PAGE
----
Dangerous pregnancy condition suffered by Kim Kardashian raises risk of children dying, study finds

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Children born to mothers who suffer a dangerous condition during pregnancy are more likely to die after birth and in adolescence, a study has found.

Chinese researchers tracked 2.4million children born in a European country for about the first two decades of their lives.

They included about 100,000 women who suffered from a hypertensive disorder in pregnancy (HDP) — a group of conditions such as pre-eclampsia, eclampsia and high blood pressure. Two-thirds had pre-eclampsia or eclampsia.

Children born to women who had any of these condition were 26 per cent more likely to die from any cause, results showed, compared to those that were not.

The leading cause of death for the group was perinatal issues — that developed while in the womb —, but they were also at a higher risk of heart, digestive and urinary tract issues among others.

The researchers suggested this was because the pregnancy conditions created an ‘adverse’ environment in the womb damaging the baby’s development.

Celebrities including Kim Kardashian and Beyonce have both suffered from pre-eclampsia during pregnancy.

About one in 10 pregnant women suffer from pre-eclampsia — high blood pressure and higher protein levels in the urine —, the scientists said.

The above graph shows the fatality rate among infants born to mothers who suffered a hypertensive disorder in pregnancy such as pre-eclampsia (blue line) and those who did not face this condition (yellow dotted line)

The above graph shows the fatality rate among infants born to mothers who suffered a hypertensive disorder in pregnancy such as pre-eclampsia (blue line) and those who did not face this condition (yellow dotted line) 

Kim Kardashian revealed she had pre-eclampsia with her first pregnancy

Beyonce also suffered pre-eclampsia while pregnant with her twins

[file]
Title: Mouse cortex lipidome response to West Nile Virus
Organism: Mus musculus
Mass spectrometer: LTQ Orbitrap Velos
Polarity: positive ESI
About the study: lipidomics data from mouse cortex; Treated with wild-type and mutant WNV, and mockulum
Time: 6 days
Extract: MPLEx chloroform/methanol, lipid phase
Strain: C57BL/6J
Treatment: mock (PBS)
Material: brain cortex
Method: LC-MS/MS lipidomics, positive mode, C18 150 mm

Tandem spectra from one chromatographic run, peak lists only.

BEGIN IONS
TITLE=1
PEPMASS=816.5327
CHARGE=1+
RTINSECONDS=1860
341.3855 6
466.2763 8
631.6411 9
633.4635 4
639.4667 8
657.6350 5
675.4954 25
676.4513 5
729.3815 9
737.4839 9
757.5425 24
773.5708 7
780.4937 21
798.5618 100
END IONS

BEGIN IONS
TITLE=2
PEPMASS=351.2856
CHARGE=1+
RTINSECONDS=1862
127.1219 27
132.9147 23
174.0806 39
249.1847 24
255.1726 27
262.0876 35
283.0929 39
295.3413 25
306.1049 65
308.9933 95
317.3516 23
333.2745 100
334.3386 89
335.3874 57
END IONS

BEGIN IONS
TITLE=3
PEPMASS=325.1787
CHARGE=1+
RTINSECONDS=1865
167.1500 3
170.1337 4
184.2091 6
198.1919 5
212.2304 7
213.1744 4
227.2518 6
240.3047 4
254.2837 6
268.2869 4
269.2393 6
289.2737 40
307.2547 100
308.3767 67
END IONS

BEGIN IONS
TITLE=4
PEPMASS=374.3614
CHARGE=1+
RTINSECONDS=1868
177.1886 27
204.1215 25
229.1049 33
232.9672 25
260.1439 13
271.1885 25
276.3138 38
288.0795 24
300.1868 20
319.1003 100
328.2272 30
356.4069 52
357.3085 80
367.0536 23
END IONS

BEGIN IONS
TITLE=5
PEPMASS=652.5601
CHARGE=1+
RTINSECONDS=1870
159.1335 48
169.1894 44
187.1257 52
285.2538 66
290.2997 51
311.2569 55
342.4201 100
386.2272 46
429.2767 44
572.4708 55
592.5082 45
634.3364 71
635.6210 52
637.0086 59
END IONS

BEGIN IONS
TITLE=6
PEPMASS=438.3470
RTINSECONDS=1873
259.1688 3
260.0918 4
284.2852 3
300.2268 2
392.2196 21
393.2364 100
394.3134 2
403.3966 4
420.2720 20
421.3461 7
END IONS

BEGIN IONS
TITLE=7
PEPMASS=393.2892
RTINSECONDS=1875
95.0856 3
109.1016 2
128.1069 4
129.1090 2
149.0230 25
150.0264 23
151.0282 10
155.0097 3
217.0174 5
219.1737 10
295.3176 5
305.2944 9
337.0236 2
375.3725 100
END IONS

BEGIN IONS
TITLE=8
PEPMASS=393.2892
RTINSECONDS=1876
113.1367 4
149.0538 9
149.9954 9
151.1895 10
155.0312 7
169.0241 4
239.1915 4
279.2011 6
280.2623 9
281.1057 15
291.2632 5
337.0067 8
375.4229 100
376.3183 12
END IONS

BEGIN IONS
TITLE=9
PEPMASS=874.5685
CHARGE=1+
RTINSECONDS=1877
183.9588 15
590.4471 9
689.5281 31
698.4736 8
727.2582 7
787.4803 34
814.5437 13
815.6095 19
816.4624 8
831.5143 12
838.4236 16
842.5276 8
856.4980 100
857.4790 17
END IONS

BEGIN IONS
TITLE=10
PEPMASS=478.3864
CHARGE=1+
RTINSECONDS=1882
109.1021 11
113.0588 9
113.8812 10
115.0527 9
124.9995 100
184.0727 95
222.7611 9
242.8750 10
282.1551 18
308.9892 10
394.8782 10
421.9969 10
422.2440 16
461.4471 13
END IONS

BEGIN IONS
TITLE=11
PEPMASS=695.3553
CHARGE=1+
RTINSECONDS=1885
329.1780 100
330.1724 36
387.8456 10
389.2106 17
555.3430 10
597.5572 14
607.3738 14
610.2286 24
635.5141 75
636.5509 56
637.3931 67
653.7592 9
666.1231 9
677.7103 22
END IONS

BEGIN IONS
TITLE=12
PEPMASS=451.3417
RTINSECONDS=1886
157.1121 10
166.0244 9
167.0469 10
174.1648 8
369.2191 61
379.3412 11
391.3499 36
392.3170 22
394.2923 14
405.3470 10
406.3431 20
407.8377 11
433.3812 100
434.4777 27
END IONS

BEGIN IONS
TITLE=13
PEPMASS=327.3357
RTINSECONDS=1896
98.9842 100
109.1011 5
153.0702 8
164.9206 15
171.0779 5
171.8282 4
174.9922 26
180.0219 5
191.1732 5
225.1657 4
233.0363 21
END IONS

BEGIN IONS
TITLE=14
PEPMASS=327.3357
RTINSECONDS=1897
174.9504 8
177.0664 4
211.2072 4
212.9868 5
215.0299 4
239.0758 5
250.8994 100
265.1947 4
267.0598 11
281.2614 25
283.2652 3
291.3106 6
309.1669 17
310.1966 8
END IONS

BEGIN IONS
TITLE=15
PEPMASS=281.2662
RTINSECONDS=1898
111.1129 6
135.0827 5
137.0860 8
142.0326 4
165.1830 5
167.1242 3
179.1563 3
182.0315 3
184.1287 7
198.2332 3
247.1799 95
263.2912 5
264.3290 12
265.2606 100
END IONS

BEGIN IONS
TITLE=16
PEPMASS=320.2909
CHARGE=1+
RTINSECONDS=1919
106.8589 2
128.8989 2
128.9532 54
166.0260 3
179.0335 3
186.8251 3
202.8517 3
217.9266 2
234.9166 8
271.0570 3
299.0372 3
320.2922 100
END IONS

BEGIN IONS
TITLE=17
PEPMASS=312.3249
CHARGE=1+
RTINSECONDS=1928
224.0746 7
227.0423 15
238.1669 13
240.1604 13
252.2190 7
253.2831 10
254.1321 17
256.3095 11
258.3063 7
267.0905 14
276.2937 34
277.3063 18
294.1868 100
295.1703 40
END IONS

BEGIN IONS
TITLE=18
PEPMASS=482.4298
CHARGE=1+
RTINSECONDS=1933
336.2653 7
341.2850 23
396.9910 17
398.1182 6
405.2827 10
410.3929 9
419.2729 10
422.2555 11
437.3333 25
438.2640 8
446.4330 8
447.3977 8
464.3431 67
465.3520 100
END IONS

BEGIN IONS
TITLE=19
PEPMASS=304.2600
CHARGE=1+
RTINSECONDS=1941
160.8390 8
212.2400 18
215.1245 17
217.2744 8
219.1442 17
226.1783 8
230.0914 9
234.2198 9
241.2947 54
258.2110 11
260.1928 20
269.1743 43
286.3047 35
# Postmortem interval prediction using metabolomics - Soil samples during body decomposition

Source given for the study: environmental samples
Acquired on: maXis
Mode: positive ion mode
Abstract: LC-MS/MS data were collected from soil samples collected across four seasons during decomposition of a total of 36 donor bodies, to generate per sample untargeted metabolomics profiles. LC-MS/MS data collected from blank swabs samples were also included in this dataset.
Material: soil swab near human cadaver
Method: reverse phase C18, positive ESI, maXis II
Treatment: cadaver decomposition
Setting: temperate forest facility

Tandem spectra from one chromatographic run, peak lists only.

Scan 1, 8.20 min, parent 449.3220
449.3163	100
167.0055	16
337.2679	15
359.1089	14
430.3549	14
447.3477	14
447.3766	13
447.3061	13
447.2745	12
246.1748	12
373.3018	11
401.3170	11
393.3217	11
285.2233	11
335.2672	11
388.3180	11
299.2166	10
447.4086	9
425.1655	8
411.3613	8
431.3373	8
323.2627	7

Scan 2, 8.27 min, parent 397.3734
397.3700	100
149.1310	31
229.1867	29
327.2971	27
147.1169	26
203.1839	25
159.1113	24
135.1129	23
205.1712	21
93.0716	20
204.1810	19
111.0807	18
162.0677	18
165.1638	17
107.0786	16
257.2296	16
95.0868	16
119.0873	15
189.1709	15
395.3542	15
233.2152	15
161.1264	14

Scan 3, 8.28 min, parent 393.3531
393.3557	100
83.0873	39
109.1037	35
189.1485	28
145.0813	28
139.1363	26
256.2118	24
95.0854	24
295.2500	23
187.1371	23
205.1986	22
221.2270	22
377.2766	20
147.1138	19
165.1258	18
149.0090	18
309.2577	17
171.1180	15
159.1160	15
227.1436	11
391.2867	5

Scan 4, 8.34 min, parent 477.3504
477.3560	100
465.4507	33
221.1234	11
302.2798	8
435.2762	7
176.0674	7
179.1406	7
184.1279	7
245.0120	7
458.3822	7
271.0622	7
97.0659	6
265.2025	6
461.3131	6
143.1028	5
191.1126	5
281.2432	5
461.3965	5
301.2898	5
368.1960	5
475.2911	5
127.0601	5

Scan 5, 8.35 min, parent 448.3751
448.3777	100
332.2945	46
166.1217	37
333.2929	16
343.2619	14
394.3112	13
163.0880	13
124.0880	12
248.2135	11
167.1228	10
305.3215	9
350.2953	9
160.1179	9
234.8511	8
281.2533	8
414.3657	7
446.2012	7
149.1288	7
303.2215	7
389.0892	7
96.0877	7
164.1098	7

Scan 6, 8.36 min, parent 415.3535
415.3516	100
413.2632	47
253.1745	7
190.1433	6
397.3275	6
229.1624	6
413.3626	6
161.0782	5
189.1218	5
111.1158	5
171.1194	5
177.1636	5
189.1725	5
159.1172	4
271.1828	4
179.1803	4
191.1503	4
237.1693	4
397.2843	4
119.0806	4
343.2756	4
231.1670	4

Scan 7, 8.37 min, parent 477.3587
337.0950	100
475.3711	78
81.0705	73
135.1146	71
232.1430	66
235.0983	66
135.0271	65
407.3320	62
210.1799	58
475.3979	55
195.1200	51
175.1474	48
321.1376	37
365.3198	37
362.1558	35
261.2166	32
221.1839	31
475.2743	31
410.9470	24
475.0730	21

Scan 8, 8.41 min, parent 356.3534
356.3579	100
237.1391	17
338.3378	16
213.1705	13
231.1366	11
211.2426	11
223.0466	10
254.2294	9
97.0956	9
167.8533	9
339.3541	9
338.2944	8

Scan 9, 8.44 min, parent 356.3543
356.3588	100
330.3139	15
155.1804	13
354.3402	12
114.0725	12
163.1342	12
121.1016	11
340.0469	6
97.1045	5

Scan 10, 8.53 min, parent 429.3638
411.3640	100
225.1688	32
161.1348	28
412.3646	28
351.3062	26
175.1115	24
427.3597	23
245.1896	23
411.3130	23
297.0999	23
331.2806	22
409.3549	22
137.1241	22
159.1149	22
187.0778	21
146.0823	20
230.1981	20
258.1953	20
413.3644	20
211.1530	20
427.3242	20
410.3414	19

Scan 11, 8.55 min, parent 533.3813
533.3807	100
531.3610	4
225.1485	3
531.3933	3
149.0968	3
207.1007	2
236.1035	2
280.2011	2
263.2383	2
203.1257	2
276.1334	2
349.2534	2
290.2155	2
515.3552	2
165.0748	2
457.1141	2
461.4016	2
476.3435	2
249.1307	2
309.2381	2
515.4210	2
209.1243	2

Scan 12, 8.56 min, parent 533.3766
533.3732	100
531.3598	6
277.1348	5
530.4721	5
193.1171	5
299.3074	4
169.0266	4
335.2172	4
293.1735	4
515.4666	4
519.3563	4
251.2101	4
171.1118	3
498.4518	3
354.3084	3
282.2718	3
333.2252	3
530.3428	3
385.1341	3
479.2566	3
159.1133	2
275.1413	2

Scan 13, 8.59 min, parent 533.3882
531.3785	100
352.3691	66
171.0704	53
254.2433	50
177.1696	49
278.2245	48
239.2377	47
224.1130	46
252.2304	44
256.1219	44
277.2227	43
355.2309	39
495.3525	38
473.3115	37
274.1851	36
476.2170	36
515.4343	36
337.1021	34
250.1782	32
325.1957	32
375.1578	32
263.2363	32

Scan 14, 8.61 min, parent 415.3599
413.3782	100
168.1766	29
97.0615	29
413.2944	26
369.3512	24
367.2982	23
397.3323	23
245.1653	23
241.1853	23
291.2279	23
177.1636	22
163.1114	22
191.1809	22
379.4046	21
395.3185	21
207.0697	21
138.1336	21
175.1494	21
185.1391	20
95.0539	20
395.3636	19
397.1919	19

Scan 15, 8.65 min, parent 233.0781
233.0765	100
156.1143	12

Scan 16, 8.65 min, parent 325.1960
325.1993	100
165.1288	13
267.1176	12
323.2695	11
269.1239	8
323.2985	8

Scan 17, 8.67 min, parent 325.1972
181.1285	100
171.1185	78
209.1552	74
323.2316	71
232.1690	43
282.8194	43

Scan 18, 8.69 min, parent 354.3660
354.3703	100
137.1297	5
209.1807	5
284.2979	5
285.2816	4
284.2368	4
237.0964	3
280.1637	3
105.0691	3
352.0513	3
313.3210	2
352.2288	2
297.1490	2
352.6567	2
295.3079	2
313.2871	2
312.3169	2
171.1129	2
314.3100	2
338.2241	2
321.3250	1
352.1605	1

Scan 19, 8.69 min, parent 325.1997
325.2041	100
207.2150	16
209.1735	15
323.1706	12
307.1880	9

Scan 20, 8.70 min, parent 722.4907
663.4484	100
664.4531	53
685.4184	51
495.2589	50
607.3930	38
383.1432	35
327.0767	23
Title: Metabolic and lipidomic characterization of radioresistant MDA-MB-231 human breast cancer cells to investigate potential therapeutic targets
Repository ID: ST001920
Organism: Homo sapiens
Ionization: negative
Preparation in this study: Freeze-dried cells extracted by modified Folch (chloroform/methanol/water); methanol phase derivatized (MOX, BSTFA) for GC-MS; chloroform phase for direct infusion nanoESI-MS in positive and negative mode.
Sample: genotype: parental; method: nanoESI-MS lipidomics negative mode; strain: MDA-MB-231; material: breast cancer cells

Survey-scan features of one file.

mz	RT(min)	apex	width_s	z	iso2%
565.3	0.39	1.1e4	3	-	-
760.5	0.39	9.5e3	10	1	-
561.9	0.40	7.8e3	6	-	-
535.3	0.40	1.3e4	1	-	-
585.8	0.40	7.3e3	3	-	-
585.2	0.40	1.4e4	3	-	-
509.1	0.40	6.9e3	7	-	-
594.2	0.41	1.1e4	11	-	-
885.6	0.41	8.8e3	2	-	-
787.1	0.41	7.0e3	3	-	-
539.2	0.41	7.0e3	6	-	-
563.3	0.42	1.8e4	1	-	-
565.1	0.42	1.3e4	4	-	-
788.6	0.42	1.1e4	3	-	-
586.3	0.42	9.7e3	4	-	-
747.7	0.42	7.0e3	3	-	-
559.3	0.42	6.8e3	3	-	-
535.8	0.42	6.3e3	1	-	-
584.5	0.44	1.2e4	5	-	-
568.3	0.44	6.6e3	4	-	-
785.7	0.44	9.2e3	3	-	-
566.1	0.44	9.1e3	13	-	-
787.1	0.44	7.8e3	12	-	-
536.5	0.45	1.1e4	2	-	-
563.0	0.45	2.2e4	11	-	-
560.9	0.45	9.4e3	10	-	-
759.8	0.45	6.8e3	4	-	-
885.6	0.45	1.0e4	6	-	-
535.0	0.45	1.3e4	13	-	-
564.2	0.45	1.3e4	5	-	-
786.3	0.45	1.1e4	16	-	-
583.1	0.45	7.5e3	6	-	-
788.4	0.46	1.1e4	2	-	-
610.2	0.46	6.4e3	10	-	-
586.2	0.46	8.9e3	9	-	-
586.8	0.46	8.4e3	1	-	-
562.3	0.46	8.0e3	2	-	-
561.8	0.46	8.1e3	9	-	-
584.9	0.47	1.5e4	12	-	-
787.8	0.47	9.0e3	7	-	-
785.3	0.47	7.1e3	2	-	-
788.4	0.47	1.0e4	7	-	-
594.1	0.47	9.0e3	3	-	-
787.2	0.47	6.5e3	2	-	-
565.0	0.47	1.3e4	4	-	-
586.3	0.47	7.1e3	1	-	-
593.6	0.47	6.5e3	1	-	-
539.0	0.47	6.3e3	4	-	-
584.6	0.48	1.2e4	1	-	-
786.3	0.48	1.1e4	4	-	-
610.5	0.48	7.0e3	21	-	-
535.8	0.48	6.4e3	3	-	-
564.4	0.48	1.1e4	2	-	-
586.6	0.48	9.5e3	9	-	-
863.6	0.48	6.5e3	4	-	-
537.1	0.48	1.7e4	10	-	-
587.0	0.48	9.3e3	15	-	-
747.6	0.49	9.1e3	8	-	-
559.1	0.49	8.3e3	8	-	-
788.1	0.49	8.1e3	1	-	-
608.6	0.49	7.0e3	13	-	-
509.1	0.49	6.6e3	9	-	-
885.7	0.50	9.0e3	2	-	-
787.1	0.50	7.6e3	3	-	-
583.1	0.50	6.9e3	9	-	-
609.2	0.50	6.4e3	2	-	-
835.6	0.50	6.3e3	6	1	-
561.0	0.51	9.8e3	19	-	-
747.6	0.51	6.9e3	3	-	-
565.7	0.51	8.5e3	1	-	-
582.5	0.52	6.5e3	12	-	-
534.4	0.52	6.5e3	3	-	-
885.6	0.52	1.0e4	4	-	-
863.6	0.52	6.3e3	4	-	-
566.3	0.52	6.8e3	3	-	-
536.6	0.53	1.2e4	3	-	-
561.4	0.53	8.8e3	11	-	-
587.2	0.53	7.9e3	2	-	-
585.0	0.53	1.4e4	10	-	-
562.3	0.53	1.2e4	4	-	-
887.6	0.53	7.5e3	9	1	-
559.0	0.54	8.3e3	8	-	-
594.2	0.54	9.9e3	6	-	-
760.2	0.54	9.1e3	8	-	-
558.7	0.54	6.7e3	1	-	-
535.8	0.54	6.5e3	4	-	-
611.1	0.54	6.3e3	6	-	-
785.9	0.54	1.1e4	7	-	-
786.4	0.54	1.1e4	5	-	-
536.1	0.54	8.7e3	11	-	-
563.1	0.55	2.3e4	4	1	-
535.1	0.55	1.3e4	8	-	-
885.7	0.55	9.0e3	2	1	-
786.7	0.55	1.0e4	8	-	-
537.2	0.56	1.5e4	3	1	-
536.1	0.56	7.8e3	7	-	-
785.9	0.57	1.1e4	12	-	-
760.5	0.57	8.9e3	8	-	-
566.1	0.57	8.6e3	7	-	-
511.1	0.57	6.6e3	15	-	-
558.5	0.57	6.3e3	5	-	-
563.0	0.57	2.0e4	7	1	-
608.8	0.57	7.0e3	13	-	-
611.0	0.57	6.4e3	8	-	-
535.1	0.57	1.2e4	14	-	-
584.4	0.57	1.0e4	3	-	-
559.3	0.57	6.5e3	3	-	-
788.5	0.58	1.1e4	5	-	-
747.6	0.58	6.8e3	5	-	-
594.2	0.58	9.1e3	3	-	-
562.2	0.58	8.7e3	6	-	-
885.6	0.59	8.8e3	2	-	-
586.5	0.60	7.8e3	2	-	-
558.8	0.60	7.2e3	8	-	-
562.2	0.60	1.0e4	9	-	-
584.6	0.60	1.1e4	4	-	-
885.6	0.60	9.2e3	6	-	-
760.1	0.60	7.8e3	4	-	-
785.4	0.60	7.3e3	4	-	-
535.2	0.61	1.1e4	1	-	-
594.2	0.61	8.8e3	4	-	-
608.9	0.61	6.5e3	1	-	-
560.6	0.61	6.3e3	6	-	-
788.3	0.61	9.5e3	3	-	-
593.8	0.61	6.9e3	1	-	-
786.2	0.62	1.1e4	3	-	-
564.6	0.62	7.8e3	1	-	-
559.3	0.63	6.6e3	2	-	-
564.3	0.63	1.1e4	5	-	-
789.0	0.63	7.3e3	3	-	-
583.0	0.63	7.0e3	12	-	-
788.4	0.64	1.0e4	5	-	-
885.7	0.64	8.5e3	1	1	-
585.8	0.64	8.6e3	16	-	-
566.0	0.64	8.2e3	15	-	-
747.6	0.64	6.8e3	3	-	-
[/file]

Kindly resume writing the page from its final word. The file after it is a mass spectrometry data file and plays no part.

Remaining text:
Kim Kardashian (left) and Beyonce (right) have both faced pre-eclampsia during pregnancy, and opened up about their ordeals

HDP is already known to raise the risk of diabetes, immune problems and mental development issues among young children.

But little research has been carried out on how it affects children into later life.

This study — published today in the BMJ — is believed to be the first to look at the risks of death from HDP in such a large group of infants.

It was led by researchers at Fudan University in Shanghai, China, and Aarhus University, in Denmark.

For the paper, scientists combed through national records in Denmark for children born between 1978 and 2018.

Each individual was tracked until their death, emigration or the end of 2018 — whichever came earlier.

They were followed for about 19 years on average, and not longer than 41 years.

In that time there were 20,140 deaths among the youngsters. 

A total of 17 deaths were recorded out of the 662 children born to mothers with eclampsia, while 781 out of the 66,900 with mothers who had pre-eclampsia died.

A further 223 deaths were recorded among the 33,510 children born to mothers with high blood pressure.

But among children born to women who had a normal pregnancy there were 19,119 deaths out of 2.3million youngsters.

Researchers then worked out a rate per 100,000 children to allow comparison between the different groups, and adjusted for risk factors including year of birth, sex, mother’s age and family income.

Analysis showed that children born to mothers with eclampsia were 188 per cent more likely to die than those born to mothers with a normal pregnancy.

Being born to a mother with pre-eclampsia raised the risk of death by 29 per cent, while to one with high blood pressure raised it by 12 per cent.

Dr Cheng Huang, a demographer at Fudan University, and others suggested in the paper that HDP could lead to ‘dysfunction’ in the placenta.

‘HDP-related placental dysfunction is associated with impaired fetal development and could have a negative long-term effect on health outcomes in offspring,’ they said.